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"Has there ever been a moment in your life that has completely changed you forever?"

What does it feel like to have a violent crime change your life?

WARNING: This post has details of a violent crime and may be distressing for some readers.

By NICOLE HABERLY

Has there ever been a moment in your life that has completely changed you forever?

For me it was 8.09am one April morning in 2008 when my daughters, then 10 and 4, were getting ready for school. My eldest daughter was listening to the radio and she yelled for me to come into her room. She was standing there brushing her hair, looking at herself in the mirror. She had heard that an elderly couple had been found beaten to death in their Yokine home and wanted me to know that it was the same street that her Grandparents (my husband’s parents) lived on.

“Mummy, that’s Nanny and Poppy’s street, you better call them and make sure they are okay.”

In a heartbeat our lives changed and my husband, myself and our two young daughters found ourselves on a journey unlike anything we could have ever imagined.

The detectives made me get my husband home from work. I wasn’t allowed to tell him anything. They stood in my kitchen while I pleaded with him to please just come home. At some point I took my kids next door to the neighbours, the police needed to question my husband and I separately before we were able to talk to each other. I remember saying to the female detective over and over again while she questioned me for what seemed like hours, “but we just live in Beechboro,” this doesn’t happen to people like us and telling her she needed to call my brother-in-law, to let him know what had happened. Not until hours later did I find out that my brother-in-law was in police custody as the prime suspect.

We had had the worst few months leading up to this event. In the 8 weeks prior to this day we had buried my husband’s brother who had died of a heroin overdose, his grandmother who had had cancer, and we had joked with my husband’s Dad that we were NEVER setting foot in Prosser Scott Subiaco again.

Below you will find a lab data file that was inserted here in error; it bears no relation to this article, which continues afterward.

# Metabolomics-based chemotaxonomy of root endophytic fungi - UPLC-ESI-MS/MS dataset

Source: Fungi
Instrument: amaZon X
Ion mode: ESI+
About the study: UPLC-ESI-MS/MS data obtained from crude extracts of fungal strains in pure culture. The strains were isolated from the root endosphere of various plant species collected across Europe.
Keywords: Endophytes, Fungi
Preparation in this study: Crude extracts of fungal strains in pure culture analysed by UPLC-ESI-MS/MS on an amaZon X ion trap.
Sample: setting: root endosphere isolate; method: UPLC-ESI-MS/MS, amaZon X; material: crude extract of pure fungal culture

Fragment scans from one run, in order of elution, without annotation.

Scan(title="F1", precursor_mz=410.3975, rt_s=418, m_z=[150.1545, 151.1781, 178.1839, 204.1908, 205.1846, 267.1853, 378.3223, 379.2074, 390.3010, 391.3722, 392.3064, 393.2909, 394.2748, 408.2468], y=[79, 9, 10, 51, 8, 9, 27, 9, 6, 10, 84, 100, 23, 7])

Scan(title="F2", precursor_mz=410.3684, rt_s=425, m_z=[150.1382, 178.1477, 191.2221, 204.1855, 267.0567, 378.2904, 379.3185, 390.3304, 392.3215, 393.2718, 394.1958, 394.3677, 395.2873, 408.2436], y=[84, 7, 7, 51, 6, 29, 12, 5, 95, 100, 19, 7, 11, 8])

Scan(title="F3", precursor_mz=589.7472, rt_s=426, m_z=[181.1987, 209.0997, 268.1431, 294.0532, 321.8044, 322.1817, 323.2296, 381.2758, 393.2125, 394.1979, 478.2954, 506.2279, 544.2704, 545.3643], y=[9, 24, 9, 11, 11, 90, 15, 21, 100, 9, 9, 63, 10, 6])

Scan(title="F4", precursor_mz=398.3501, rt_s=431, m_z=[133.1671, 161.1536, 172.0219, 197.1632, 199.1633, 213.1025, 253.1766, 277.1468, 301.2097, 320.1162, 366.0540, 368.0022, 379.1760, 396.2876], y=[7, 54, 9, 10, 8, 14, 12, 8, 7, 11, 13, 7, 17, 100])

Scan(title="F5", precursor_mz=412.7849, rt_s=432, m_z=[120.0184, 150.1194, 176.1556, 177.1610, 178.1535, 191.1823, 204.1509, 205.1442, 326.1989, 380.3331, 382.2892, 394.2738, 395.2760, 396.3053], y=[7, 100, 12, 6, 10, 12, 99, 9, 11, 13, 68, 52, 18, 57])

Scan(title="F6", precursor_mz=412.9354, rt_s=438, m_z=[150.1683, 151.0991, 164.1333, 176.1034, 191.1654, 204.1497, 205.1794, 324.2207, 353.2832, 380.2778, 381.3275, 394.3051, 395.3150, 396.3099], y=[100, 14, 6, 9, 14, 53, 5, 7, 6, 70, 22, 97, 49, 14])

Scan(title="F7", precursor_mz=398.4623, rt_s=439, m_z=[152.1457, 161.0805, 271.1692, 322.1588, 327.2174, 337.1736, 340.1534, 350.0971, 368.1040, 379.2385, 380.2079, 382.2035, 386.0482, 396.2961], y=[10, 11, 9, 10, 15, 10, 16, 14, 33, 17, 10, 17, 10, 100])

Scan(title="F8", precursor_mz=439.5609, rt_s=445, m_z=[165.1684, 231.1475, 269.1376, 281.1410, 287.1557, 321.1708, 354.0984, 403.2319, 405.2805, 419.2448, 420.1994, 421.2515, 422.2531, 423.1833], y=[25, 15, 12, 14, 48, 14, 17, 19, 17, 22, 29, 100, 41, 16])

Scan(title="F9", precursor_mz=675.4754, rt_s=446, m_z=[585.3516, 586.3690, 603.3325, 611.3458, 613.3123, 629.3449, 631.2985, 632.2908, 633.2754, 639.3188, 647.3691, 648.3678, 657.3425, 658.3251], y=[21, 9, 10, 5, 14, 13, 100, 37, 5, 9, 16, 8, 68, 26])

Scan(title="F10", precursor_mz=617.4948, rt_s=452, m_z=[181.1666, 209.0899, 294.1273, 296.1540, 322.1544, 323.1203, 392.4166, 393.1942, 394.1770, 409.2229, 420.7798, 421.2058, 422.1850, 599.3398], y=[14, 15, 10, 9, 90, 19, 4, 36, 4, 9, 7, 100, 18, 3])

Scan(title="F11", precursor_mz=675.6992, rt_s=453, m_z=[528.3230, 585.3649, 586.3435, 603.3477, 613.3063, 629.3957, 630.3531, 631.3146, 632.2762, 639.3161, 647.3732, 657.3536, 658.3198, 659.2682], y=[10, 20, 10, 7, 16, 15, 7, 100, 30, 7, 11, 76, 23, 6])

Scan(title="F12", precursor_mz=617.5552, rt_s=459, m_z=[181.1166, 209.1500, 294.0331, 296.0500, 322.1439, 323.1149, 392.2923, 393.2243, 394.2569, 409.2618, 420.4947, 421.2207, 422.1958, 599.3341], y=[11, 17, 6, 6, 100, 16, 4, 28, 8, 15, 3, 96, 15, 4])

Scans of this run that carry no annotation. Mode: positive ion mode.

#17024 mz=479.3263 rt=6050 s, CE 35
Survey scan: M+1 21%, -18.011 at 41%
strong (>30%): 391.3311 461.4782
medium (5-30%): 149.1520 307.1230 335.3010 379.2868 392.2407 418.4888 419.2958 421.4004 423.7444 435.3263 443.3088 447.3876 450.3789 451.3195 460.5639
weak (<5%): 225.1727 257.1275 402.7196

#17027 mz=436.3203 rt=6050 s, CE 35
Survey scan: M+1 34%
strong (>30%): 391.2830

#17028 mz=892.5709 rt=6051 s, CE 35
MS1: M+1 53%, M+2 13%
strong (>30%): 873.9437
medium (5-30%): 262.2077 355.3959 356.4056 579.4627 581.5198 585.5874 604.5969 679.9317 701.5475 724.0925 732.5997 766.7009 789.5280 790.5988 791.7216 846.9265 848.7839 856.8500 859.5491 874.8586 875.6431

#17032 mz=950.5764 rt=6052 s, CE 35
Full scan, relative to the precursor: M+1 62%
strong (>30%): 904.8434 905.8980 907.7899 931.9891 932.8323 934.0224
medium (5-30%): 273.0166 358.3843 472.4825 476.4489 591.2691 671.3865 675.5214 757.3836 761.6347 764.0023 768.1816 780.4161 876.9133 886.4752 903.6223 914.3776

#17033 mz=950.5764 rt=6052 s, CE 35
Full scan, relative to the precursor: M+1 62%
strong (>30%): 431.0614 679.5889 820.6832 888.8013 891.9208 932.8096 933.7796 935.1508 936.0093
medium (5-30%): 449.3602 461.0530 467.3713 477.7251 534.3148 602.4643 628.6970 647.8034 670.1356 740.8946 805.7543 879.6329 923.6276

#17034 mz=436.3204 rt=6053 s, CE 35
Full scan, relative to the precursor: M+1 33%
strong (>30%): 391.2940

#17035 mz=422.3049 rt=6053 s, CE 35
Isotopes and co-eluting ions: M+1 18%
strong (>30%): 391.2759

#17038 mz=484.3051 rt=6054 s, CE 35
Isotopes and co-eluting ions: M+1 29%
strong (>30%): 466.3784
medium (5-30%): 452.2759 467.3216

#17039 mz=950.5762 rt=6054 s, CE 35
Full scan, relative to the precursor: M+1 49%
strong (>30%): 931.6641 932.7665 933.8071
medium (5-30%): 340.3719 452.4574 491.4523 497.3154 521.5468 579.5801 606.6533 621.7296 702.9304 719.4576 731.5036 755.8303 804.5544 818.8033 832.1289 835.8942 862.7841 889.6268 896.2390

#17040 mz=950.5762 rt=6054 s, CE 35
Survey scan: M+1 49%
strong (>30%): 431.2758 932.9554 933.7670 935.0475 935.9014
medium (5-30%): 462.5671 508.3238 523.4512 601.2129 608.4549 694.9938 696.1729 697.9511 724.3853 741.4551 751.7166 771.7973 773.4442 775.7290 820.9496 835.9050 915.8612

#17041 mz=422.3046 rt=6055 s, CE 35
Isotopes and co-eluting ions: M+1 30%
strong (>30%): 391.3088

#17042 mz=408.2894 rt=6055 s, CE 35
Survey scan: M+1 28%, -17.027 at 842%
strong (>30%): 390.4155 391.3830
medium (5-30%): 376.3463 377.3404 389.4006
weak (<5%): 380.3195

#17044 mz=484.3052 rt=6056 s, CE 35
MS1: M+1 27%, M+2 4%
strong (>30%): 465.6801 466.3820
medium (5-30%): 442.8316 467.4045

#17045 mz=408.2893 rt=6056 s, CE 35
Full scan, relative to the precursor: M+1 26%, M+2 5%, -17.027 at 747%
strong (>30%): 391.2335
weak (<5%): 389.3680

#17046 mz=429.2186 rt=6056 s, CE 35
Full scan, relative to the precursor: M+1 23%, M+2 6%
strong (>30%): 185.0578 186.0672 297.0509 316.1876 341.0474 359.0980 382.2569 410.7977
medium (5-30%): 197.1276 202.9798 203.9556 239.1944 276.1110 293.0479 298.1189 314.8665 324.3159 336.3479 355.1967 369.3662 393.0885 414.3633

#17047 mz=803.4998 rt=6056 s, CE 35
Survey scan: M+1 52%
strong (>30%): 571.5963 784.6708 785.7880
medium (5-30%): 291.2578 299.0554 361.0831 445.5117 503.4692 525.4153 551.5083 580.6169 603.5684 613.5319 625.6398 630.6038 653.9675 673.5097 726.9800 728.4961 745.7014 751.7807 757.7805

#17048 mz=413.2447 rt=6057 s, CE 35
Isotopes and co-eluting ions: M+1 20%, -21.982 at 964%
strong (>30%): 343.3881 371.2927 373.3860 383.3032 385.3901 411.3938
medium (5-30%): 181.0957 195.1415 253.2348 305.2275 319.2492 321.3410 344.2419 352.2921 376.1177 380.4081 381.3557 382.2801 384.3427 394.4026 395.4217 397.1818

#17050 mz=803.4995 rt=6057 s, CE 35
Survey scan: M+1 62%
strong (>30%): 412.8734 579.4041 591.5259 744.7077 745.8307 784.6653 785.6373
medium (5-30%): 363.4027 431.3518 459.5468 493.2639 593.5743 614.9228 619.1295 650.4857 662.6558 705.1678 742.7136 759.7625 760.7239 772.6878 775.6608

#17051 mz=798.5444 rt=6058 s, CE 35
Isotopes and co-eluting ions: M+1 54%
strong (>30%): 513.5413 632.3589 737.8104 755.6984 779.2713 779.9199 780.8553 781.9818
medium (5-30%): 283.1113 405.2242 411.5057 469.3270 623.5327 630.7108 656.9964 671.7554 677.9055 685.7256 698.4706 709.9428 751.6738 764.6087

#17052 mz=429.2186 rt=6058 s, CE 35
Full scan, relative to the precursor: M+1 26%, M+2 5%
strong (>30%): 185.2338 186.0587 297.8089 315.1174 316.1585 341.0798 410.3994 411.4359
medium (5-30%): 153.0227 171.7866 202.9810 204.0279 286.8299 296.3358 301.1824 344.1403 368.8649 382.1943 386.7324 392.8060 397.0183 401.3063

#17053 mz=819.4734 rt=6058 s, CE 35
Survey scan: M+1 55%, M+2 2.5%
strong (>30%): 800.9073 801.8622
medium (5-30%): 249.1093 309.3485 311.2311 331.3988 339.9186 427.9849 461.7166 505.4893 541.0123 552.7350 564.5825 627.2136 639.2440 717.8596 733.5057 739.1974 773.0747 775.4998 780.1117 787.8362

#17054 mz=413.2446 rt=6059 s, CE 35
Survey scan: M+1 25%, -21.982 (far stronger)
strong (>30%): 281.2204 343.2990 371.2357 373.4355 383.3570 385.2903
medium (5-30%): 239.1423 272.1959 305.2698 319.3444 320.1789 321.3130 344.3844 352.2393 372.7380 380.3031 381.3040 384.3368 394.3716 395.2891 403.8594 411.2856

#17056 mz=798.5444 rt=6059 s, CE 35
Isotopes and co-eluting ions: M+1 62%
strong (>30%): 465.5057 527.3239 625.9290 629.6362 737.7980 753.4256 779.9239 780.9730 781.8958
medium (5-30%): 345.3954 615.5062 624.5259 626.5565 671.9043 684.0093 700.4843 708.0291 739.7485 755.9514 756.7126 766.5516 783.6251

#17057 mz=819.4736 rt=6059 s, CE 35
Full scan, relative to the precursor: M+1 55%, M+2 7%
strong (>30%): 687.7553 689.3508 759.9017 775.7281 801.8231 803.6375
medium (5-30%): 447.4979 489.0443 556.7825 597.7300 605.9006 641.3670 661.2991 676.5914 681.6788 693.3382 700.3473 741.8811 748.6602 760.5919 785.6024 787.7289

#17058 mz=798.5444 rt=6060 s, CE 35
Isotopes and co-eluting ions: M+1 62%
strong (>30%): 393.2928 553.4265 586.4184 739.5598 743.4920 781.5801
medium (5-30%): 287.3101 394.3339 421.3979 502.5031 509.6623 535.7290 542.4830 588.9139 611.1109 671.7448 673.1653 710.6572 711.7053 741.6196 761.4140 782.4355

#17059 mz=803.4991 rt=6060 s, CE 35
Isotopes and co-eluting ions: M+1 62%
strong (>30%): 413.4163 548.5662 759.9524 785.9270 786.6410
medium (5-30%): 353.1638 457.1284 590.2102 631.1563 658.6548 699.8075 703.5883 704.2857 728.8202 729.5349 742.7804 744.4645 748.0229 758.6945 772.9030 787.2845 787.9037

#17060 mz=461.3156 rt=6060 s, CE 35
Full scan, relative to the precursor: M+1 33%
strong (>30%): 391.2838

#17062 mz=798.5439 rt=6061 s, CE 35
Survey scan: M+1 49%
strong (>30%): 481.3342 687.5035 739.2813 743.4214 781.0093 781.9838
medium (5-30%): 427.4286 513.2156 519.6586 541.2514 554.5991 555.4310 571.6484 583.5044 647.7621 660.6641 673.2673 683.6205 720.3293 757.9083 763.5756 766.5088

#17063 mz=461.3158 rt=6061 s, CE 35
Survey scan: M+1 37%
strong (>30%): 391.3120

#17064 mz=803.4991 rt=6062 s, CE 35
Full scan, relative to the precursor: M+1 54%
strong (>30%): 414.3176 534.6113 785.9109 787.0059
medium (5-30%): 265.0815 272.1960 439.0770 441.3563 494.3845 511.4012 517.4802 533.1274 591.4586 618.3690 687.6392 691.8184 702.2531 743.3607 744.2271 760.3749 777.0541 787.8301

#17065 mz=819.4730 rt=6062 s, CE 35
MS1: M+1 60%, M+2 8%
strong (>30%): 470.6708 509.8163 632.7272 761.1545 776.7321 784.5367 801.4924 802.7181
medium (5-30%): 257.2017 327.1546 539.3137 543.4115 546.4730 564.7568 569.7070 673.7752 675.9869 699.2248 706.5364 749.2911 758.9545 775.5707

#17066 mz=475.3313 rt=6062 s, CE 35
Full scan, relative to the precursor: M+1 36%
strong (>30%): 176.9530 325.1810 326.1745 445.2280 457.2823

Nicole and Ann

Suddenly my husband no longer had any surviving family — and unknown to us we had just become solely responsible for planning a double funeral under the worst imaginable circumstances. You would expect that if you found yourself dealing with the sudden, unlawful and violent death of loved ones, there would be practical, emotional, financial and community support — that as a society we would take care of those left behind. Our experience could be nothing further from this.

The media were in a frenzy. There was no respect for our privacy. The explicit details of that day and later the trial and appeal, were on the television, radio and newspaper for all to see, with no consideration given that there were two little girls who no longer had their beloved Nanny and Poppy, and a son that had lost his parents in the most horrific way.

I can’t quite remember at what point I met Dr Ann O’Neill and became aware of Angelhands. I was overwhelmed by the grief and turmoil that had engulfed my once normal life. I was not managing to complete the most menial tasks like get my kids to school or keep my house clean. I was supporting my husband in any way I could – I was trying to protect my girls. I was completely exhausted.